Thursday, February 4, 2016

As The "Wheel O' Meter" Turns

In the dog-bites-man department, PolitiFact continues to do fact-checking the wrong way this week.

It started with a fact check of Republican presidential candidate Ted Cruz. Cruz said blacks gained $5,000 in median income under Reagan. PolitiFact's crack fact-checking team, veteran writer Louis Jacobson and founding editor Bill Adair's heir, Angie Drobnic Holan performed their fact-checking magic and found Cruz's claim "Mostly True."

But a day passed, and PolitiFact unpublished the article and replaced it with a rewritten version giving Cruz a "Mostly False" rating. Why? Somebody complained:
CORRECTION, Feb. 4, 2016: After we published this fact-check, a reader wrote us to say that in our original article, we had used the wrong Census Bureau data table to analyze Cruz’s statement and rate it Mostly True. However, using the proper data table, Cruz is actually incorrect, so we have changed the rating to Mostly False. 
This case gives us a smorgasbord of items to criticize.
  • PolitiFact's A team committed a substantial flub
  • The archived "original version" hides Holan's role in editing the flawed version
  • The archived "original version" wipes (with a cloth?) the hotlinks leading to the wrong table 
  • Neither the new nor the old version bothered to look at how Cruz fared using nominal dollars
Having noted the main problems with PolitiFact's treatment of this issue, we'll address two questions. First, what specific mistake did PolitiFact make before publishing its less-than-totally-transparent correction? Second, was Cruz correct using nominal dollars?

The Wrong Chart

We found PolitiFact's key figures from its original article on the same chart it used in its revised article. The chart gave figures for the United States as a whole followed by corresponding figures for different regions of the country. It appears PolitiFact used figures for the West region to test Cruz's claim.

Nominal Dollars

Using nominal dollars, Cruz's claim was correct. That's typically enough to eke a "Half True" from the PolitiFact gang's "Truth-O-Meter."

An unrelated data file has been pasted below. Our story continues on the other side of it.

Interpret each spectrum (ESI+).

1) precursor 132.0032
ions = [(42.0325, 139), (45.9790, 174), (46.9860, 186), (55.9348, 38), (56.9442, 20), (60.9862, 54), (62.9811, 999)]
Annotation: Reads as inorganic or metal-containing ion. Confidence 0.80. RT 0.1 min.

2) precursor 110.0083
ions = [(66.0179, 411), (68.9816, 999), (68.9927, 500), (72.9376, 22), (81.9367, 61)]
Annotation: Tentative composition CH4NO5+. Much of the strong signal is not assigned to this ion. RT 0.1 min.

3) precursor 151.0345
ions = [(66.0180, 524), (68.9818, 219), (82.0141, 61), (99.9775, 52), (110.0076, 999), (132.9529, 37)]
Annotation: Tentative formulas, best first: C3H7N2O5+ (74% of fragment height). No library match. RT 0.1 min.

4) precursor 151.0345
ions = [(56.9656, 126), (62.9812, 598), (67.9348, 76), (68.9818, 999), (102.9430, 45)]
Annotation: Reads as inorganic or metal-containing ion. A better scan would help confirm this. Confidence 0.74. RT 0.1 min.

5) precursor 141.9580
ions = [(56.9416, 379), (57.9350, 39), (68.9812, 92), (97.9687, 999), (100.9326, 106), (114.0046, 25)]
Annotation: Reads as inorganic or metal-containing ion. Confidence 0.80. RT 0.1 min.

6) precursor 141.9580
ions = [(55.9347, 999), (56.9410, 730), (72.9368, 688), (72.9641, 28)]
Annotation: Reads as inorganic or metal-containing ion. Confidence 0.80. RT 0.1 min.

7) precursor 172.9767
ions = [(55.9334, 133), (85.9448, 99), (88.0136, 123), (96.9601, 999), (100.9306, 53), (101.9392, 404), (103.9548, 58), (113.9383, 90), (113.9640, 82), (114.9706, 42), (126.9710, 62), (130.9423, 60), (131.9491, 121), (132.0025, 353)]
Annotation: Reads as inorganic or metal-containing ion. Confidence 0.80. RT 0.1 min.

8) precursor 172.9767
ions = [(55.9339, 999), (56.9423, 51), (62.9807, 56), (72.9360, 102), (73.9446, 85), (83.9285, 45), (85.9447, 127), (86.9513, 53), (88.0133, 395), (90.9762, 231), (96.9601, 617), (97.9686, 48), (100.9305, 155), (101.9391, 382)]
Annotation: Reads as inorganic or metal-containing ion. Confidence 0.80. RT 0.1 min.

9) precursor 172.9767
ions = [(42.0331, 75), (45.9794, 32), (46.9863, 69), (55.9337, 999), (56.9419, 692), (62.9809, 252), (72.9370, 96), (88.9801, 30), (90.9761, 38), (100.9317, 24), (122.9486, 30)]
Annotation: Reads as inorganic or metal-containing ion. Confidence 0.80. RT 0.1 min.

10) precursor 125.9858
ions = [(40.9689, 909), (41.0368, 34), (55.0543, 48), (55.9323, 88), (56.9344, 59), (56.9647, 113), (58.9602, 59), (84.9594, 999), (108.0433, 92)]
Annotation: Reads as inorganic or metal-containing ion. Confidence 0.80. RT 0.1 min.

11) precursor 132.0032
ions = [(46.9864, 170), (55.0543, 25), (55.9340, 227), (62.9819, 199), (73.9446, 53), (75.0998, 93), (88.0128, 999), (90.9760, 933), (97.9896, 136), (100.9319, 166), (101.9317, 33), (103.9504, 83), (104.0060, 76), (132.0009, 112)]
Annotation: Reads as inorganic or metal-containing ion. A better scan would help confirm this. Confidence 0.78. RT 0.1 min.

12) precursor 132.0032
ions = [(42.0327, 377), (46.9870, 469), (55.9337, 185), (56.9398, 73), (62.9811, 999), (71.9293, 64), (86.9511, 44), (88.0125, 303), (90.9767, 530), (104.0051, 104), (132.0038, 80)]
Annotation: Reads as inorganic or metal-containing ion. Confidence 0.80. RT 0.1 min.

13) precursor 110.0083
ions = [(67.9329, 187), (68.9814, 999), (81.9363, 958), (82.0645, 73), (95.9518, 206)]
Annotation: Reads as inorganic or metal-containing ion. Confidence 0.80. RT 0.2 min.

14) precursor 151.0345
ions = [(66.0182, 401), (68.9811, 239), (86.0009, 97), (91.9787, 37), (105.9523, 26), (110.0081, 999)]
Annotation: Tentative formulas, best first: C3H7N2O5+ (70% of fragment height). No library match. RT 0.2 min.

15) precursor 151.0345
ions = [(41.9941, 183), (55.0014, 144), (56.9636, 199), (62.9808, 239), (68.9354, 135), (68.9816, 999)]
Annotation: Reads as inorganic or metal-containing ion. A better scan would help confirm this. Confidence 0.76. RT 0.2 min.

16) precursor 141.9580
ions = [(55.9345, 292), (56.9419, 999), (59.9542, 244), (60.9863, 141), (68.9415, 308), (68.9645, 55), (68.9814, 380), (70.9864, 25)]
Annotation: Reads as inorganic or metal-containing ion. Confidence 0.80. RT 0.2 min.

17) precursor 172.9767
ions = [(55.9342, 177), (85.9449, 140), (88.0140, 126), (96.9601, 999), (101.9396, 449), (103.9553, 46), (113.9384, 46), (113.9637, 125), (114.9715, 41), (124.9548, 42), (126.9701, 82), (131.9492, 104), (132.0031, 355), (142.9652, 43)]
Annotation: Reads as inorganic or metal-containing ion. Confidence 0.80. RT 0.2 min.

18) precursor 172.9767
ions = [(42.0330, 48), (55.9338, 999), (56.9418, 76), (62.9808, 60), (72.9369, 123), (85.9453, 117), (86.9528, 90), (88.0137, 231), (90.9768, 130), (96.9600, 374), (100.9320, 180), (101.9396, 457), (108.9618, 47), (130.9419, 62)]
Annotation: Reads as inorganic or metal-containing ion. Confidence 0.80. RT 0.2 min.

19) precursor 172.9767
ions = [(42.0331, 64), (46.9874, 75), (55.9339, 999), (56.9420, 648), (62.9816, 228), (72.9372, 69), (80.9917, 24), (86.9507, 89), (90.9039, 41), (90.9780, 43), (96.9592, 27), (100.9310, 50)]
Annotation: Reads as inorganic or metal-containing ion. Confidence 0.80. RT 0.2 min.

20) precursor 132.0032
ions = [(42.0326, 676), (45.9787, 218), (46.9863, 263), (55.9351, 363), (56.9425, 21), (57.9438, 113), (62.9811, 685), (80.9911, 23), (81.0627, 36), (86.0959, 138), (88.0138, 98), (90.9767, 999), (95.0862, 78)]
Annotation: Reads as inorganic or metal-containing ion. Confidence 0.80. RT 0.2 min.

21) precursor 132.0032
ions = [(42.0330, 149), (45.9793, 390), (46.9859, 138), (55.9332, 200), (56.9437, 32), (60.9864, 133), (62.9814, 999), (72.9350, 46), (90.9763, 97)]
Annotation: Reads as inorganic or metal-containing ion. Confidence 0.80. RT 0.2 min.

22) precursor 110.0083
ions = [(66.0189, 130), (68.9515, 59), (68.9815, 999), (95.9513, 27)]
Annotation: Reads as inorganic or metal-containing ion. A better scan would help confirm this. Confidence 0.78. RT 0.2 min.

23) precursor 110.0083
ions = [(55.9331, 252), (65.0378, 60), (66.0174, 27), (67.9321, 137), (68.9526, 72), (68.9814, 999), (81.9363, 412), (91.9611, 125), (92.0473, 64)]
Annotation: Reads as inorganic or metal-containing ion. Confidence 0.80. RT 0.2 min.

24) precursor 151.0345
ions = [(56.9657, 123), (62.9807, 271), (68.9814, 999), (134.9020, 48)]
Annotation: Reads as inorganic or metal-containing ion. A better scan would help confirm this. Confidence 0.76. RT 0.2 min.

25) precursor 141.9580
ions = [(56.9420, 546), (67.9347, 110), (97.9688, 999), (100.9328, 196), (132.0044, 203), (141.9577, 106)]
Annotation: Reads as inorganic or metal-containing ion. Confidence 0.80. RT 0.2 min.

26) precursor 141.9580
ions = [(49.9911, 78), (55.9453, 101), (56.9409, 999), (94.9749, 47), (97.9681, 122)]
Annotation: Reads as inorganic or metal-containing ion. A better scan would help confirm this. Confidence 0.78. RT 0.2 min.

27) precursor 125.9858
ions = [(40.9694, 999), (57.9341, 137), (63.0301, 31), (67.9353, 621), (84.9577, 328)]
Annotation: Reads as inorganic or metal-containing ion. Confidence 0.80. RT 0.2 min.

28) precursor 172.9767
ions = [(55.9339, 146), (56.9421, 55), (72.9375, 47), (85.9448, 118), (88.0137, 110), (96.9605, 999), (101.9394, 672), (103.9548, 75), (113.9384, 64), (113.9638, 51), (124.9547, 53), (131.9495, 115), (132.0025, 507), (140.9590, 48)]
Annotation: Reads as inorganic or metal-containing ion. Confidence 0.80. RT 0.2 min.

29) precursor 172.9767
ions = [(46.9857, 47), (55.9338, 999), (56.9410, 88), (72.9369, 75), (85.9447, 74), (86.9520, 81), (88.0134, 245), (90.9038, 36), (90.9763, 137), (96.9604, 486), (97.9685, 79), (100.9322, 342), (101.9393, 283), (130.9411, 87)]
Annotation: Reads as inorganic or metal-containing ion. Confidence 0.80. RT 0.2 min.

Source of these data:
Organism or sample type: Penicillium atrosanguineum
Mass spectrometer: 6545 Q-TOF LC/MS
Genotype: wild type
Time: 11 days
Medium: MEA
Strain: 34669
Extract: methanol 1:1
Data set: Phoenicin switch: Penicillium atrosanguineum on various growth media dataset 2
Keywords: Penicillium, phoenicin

We reproduced the relevant part of the chart, putting the figures PolitiFact used in its new fact check in black boxes. The adjacent figures for nominal dollars ("Current dollars") we placed within red boxes. The difference over Reagan's two terms in office was $5,643.

We're not saying there's nothing wrong with giving increases in median income using nominal dollars. It's potentially every bit as misleading as when Democrats use the raw gender wage gap to emphasize the need for legislation punishing pay differences based solely on gender discrimination. What we are saying is Cruz made a true statement given a normal interpretation of his words and PolitiFact failed to acknowledge it either in the text of the story or in its (new) rating of Cruz.

PolitiFact tends to rate that bit of liberal misdirection no lower than "Half True," by the way.

What will it take for PolitiFact to regard its "Truth-O-Meter" rating system as a mistake?


Does PolitiFact's faulty first rating of Cruz show PolitiFact has a pro-conservative bias?

We don't think that's the best explanation. The more parsimonious explanation is that PolitiFact simply made a mistake. So this example shows PolitiFact's fallibility. This was the type of mistake bloggers make.

This example does point toward another potential evidence of bias at PolitiFact. Which political party receives the most benefit when PolitiFact runs a correction?


  1. I am wondering had that been rated on a liberal and a conservative had pointed out the mistake, would they have corrected it to show that the liberal politician was wrong?

    I know I have pointed out their mistakes before and have never gotten a response.

    1. As we noted at the end, we can (and will) take a look at which poltical party gains the most from PolitiFact's corrections.

      That study is worthwhile in part because we, like you, have pointed out mistakes that PolitiFact has never bothered to correct. Unfortuanately that will also count as a weakness of the study: we don't know how many criticisms PF has ignored from both ends of the political spectrum.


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